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TheaterByte’s 2020 Oscars Roundup

Sunday, February 9, 2020. Punxsutawney Phil predicted an early spring for this year and, as if on cue, ABC aired the 2020 Academy Awards ceremony two weeks earlier than usual, mercifully shortening the anxious waiting and hoping for its nominees. Before an all-star line-up of presenters and eventual Oscar winners got their time on the big stage, Janelle Monae tried to energize the audience with a gender-crossing Mr. Rogers impression that morphed into a bizarre song-and-dance number leaving many in the audience just scratching their heads.  For the second year in a row, this was a host-free show although there were host-like appearances by previous Oscar hosts Steve Martin lamenting that “this is a demotion” and Chris Rock making a not so oblique reference to Oscar-nominated Cynthia Erivo “hiding Black nominees from the Academy.” As it turns out, this was the stand-up comic moment of very long evening.

There were relatively few surprises in store for those seated in the Dolby Theater or the millions watching the Oscar broadcast on the small screen. As expected, Brad Pitt was named Best Supporting Actor for his stuntman role in Once Upon a Time…in Hollywood and Laura Dern got her Best Supporting Actress golden statuette for her portrayal of a ball-busting divorce lawyer in Marriage Story. Also as expected, Joaquin Phoenix’s turn in Joker got him a well-deserved first Best Leading Actor award after three previous nominations and Renee Zellweger’s spot-on portrayal of the troubled screen star and singer in Judy earned her a second Oscar and her first for Best Actress.  

The precedent-setting Best Picture award went to Bong Joon Ho’s Parasite, the first foreign-language film to be so recognized by AMPAS, and one that also garnered Best Director, Best Original Screenplay, and Best International Feature Film Oscars, making it the evening’s big winner. 1917, the front-runner going into the Academy Awards show, came away with three Oscars for technical achievements—Sound Mixing, Cinematography, and Visual Effects, while the well-received Ford v Ferrari garnered two awards for Best Sound Editing and Best Film Editing.

A favored nominee Once Upon a Time…in Hollywood received only one additional Oscar for Best Production. Ironically, Martin Scorsese’s big moment came not from The Irishman that went zero for ten in the Awards column but from an affectionate tribute by big winner Bong Joon Ho who singled out the noted director as one who inspired him to make movies.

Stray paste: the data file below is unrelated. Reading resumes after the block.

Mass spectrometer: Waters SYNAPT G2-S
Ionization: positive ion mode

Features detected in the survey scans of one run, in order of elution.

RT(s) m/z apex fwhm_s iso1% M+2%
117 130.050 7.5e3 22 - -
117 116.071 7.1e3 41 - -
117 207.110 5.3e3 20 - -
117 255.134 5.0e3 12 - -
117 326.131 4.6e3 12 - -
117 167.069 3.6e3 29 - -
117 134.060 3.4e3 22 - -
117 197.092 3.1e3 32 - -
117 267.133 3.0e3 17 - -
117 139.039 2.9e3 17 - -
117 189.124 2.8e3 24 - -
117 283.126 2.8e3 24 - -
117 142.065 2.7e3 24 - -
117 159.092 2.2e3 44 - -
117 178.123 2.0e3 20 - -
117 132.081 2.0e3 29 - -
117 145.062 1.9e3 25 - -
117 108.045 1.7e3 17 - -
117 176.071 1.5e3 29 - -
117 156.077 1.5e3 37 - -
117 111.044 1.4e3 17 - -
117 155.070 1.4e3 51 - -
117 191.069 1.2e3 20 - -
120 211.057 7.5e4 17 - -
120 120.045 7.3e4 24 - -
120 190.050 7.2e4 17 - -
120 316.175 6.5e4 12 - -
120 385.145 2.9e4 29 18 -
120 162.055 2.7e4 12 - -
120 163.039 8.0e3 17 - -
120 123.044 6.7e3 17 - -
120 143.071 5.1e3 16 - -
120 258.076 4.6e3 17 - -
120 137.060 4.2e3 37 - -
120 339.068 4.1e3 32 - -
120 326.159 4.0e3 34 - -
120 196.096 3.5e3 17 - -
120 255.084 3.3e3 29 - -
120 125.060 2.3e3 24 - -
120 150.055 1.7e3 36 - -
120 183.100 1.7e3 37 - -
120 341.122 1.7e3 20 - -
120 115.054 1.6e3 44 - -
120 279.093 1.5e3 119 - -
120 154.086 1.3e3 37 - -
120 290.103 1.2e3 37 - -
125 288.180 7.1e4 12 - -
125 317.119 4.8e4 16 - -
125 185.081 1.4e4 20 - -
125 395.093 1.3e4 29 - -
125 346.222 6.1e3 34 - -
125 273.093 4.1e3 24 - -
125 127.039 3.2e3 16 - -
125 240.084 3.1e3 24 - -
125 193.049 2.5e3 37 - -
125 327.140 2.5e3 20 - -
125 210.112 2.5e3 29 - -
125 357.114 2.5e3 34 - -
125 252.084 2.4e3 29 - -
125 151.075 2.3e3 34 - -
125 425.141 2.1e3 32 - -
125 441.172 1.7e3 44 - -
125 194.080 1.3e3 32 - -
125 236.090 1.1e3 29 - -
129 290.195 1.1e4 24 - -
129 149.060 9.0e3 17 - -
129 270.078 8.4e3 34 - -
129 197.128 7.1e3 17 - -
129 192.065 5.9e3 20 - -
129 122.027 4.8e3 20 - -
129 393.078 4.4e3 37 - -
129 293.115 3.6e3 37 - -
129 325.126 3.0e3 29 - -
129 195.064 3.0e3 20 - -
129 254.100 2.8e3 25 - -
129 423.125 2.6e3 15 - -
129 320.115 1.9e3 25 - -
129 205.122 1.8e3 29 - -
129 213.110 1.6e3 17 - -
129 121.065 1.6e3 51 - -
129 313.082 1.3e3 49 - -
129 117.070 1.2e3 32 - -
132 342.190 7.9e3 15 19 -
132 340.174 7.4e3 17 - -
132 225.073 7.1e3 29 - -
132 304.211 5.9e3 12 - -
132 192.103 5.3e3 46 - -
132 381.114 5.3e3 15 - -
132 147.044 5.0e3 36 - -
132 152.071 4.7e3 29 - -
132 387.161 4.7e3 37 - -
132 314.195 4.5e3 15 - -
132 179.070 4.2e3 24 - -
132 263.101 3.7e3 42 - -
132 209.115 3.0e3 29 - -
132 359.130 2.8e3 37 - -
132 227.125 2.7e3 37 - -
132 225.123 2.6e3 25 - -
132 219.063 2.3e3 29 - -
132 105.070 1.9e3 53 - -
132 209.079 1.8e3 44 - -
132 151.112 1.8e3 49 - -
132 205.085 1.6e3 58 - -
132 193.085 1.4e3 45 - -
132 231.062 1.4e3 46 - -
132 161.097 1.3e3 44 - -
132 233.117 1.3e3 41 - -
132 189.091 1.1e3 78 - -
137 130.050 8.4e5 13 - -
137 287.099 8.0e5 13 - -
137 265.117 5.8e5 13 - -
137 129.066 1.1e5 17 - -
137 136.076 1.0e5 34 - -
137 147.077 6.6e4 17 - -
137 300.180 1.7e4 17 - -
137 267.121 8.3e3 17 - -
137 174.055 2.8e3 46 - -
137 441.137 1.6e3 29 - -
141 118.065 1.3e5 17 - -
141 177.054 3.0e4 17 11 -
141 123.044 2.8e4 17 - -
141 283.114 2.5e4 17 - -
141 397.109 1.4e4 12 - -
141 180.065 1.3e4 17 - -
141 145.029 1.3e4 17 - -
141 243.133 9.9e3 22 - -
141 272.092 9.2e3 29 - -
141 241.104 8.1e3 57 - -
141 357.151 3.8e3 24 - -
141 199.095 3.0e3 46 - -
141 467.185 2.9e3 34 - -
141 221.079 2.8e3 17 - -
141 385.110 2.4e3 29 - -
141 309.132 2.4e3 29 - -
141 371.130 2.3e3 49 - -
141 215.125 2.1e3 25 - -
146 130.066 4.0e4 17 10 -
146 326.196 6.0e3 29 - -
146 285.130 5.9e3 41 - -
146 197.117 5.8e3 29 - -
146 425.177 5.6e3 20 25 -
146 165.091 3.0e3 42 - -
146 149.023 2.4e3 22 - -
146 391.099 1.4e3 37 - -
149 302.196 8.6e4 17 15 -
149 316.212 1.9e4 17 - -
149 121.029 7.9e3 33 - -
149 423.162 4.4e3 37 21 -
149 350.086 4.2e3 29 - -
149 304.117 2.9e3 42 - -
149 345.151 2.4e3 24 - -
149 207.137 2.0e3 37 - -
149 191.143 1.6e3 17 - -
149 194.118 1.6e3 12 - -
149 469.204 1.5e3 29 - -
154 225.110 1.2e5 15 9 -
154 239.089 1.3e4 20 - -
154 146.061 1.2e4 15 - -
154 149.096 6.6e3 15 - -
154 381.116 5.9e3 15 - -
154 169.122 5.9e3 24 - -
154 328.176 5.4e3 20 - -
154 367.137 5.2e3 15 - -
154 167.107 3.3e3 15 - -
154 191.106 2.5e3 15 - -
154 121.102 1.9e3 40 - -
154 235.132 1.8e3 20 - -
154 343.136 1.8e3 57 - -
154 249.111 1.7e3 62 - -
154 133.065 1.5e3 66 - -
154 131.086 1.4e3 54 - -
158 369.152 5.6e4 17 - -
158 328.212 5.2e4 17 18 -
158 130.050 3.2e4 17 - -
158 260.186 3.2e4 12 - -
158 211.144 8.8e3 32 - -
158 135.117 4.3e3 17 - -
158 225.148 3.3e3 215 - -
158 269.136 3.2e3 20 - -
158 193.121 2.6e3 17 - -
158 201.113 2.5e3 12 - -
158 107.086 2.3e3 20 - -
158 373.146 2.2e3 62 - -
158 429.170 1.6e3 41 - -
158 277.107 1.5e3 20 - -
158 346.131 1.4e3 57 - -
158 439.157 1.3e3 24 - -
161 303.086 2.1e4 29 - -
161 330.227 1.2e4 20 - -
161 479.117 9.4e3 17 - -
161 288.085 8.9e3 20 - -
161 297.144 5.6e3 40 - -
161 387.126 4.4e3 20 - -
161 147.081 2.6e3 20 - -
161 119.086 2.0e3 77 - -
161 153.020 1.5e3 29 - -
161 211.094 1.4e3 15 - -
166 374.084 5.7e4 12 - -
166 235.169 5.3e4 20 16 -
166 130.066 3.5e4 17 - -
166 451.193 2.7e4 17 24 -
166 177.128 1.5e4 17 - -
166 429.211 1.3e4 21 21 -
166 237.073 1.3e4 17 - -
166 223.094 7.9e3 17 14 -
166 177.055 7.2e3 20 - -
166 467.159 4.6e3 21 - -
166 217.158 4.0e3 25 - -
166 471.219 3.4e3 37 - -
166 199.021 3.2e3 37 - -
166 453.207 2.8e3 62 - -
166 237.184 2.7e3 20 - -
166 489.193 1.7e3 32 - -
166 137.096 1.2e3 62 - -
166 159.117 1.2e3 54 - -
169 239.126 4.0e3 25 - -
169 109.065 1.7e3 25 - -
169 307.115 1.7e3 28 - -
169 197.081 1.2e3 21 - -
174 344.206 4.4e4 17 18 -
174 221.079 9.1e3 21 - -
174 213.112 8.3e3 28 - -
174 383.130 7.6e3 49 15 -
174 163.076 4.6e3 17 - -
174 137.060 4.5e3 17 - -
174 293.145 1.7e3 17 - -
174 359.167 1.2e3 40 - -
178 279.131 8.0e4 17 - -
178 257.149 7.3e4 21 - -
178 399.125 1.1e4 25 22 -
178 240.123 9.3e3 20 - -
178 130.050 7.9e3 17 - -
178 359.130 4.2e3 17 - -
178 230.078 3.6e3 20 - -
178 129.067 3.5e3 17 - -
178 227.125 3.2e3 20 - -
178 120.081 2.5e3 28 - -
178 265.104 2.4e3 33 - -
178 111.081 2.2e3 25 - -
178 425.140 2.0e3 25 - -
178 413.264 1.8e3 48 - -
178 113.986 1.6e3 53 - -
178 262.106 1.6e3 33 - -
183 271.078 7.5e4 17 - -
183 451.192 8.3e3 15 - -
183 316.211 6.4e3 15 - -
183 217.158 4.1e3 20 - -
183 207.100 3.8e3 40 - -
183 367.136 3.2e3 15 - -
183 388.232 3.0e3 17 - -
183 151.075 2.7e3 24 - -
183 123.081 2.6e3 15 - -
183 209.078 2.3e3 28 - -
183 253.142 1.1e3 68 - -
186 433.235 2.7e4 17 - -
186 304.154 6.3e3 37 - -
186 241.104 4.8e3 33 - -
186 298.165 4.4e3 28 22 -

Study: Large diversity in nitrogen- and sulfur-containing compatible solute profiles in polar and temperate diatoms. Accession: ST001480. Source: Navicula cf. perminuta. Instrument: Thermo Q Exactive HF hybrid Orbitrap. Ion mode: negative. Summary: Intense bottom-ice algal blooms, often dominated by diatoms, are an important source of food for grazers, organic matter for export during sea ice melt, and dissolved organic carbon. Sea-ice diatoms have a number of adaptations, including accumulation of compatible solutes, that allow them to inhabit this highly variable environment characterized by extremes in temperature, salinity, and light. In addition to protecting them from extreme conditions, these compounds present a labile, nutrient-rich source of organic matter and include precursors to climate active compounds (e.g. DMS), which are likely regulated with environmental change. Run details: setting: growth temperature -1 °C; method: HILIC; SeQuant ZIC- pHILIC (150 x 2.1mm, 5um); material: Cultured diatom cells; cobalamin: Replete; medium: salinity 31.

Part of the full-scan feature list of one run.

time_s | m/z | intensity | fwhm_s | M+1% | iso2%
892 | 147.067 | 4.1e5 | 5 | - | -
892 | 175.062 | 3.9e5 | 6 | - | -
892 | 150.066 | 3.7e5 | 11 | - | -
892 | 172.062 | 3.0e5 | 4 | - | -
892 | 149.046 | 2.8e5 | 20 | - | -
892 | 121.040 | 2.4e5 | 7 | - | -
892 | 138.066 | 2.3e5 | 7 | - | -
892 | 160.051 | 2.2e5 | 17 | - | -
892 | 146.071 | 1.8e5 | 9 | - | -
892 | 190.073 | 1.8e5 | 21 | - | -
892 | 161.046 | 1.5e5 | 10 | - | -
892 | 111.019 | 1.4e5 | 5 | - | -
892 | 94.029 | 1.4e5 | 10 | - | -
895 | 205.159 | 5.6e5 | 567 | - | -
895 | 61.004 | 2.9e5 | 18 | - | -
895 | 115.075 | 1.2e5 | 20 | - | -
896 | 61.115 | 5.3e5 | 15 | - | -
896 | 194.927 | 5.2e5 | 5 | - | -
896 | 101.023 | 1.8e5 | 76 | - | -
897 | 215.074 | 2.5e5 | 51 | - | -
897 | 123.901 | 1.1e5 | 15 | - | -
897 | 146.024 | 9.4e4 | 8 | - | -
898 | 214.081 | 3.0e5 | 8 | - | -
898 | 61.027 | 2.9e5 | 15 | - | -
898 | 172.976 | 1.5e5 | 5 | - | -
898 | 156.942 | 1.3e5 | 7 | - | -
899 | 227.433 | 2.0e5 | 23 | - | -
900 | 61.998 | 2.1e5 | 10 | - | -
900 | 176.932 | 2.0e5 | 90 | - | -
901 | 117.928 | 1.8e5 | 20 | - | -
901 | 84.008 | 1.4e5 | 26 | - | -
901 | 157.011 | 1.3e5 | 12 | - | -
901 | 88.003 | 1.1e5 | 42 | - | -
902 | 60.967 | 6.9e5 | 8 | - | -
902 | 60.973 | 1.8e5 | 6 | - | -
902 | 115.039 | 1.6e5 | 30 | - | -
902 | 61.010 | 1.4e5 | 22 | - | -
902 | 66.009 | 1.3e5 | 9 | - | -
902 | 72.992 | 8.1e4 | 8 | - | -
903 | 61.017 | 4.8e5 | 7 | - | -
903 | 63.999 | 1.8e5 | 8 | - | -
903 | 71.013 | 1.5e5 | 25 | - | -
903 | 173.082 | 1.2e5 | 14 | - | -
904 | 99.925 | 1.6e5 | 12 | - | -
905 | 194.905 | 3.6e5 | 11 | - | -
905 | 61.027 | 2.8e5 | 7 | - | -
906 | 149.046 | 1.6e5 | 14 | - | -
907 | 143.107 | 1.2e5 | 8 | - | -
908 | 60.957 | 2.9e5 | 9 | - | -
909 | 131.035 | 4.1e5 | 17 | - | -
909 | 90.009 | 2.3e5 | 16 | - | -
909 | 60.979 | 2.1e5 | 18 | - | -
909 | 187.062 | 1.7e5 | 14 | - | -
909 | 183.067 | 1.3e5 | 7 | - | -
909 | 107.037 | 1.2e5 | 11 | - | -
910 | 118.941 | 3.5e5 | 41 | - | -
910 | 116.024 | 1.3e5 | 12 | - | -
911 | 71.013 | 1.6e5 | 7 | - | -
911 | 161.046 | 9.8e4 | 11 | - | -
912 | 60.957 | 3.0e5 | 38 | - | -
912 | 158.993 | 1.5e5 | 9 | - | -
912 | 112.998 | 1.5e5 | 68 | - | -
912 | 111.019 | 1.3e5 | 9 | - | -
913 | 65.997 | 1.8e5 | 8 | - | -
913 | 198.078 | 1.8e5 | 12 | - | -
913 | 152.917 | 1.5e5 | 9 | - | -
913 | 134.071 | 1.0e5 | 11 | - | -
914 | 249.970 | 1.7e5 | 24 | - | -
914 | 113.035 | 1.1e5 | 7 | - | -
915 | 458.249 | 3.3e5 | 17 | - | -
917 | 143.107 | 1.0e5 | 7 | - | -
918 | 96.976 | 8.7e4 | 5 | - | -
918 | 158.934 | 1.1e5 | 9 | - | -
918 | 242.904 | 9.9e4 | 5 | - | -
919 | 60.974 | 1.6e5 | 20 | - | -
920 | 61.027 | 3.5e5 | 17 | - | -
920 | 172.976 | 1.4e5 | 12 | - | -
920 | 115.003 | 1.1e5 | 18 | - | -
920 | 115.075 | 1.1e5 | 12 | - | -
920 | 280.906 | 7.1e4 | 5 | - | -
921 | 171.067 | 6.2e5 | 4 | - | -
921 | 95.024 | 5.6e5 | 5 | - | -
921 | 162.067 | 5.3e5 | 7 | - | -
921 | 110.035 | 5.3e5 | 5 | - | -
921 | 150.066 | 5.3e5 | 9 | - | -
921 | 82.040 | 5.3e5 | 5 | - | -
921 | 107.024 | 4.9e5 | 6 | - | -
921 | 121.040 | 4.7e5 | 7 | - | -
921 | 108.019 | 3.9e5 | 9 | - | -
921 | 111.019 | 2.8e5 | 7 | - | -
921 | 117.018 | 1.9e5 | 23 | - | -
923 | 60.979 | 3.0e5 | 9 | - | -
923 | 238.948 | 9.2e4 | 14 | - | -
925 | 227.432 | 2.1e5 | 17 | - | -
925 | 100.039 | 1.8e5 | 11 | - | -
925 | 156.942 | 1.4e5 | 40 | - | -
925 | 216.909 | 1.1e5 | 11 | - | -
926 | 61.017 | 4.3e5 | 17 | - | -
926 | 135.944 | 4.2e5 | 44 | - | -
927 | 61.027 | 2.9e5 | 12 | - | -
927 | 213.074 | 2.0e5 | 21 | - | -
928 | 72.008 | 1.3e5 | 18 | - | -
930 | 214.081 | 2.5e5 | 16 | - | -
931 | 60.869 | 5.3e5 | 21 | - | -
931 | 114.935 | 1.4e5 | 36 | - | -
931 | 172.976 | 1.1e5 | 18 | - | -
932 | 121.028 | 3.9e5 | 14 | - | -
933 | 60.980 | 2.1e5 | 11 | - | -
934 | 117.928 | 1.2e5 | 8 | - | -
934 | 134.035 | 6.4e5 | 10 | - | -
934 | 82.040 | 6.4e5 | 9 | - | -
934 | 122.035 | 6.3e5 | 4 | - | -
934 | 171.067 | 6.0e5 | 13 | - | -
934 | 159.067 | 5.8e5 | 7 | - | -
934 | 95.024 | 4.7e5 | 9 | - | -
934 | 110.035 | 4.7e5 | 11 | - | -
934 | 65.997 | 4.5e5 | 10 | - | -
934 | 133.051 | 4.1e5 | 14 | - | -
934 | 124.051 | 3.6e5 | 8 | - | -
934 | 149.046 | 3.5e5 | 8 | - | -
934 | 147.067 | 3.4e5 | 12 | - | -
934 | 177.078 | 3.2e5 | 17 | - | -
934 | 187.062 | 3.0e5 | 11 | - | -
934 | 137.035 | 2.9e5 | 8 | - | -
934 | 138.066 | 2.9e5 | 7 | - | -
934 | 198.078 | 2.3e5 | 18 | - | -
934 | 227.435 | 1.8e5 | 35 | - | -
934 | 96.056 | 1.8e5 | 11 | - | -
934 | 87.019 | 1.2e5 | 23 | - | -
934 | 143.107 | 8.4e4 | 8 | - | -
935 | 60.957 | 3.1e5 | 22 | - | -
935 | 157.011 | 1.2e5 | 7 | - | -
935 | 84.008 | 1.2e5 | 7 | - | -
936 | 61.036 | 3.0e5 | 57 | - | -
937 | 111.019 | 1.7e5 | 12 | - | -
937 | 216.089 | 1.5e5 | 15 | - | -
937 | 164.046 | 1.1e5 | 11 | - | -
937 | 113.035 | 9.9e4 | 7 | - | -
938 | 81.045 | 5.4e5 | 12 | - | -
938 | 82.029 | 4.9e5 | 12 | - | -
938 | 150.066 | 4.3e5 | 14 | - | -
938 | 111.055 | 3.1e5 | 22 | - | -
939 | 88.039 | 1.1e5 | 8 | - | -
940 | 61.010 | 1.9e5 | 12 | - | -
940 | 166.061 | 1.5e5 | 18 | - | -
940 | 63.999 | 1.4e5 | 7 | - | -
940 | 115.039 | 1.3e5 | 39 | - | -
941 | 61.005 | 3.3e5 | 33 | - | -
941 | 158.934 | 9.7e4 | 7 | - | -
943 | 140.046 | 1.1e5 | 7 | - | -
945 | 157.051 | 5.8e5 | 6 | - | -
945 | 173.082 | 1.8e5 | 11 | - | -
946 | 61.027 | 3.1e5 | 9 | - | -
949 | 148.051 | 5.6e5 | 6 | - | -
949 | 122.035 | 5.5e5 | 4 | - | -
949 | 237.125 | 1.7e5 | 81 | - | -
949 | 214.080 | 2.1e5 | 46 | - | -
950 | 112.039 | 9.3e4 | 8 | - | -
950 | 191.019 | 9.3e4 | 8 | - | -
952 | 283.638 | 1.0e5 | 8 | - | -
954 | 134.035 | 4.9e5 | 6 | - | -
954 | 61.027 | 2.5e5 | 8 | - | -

A few of this award ceremony’s best moments:

  • Brad Pitt’s shout out to director Quentin Tarantino, costar Leonardo DiCaprio and his children
  • Laura Dern’s moving acceptance speech that recognized her movie star parents, Diane Ladd and Bruce Dern.
  • Cynthia Erivo’s through-the-roof rendition of the anthem “Stand Up” from Harriett
  • Elton John performing “I’m Gonna Love Me Again” from Rocketman
  • Hildur Gudnadottir’s acceptance speech as the third female composer to win a Best Original Score Oscar for Joker
  • Eminem’s unexpected 18-year delayed performance of his Oscar-winning song “Lose Yourself”

There were also some not so memorable moments:

  • James Corden and Rebel Wilson decked out as “Cats.”
  • Maya Rudolph and Kristen Wiig’s lame efforts to pass themselves off as “actors.”
  • The well-intentioned but extremely awkward presentation for Best Live Action Short Film by Shia LeBoeuf and his protege Zach Gottsagen, a young man with Down Syndrome.
  • Utkarsh Ambudkar giving a gratuitous Oscar recap during the show’s half-time break.
  • The Will Ferrell and Julia Louis-Dreyfuss duo whose unseen “earpieces” gummed up their awards presentation.

Overall Assessment: The pace of this second host-free Academy Awards ceremony lacked the discipline of last year’s broadcast, plodding along for nearly four hours. Some of this was due to longueurs provided by celebs introducing the celeb award presenters since the acceptance speeches tended to be pretty concise. Political commentary was mercifully brief and there was the expected lip service to diversity and gender equality. Joaquin Phoenix’s rambling apologia pro vita sua acceptance speech did call out (and rightfully so) the cruel “cancel culture” that vilifies celebrities, often without justification.  The biggest surprise of the night was the Best Picture Oscar handed out to Parasite, a film that I frankly thought was not nearly as good as some of the other contenders. That said, we will see if American audiences eagerly embrace this subtitled South Korean winner as it would an English language movie. Once again, Tinseltown has had its annual moment in the sun and, if like the proverbial Pennsylvania groundhog, Hollywood does not see its shadow there may yet be some bright new films awaiting us in 2020.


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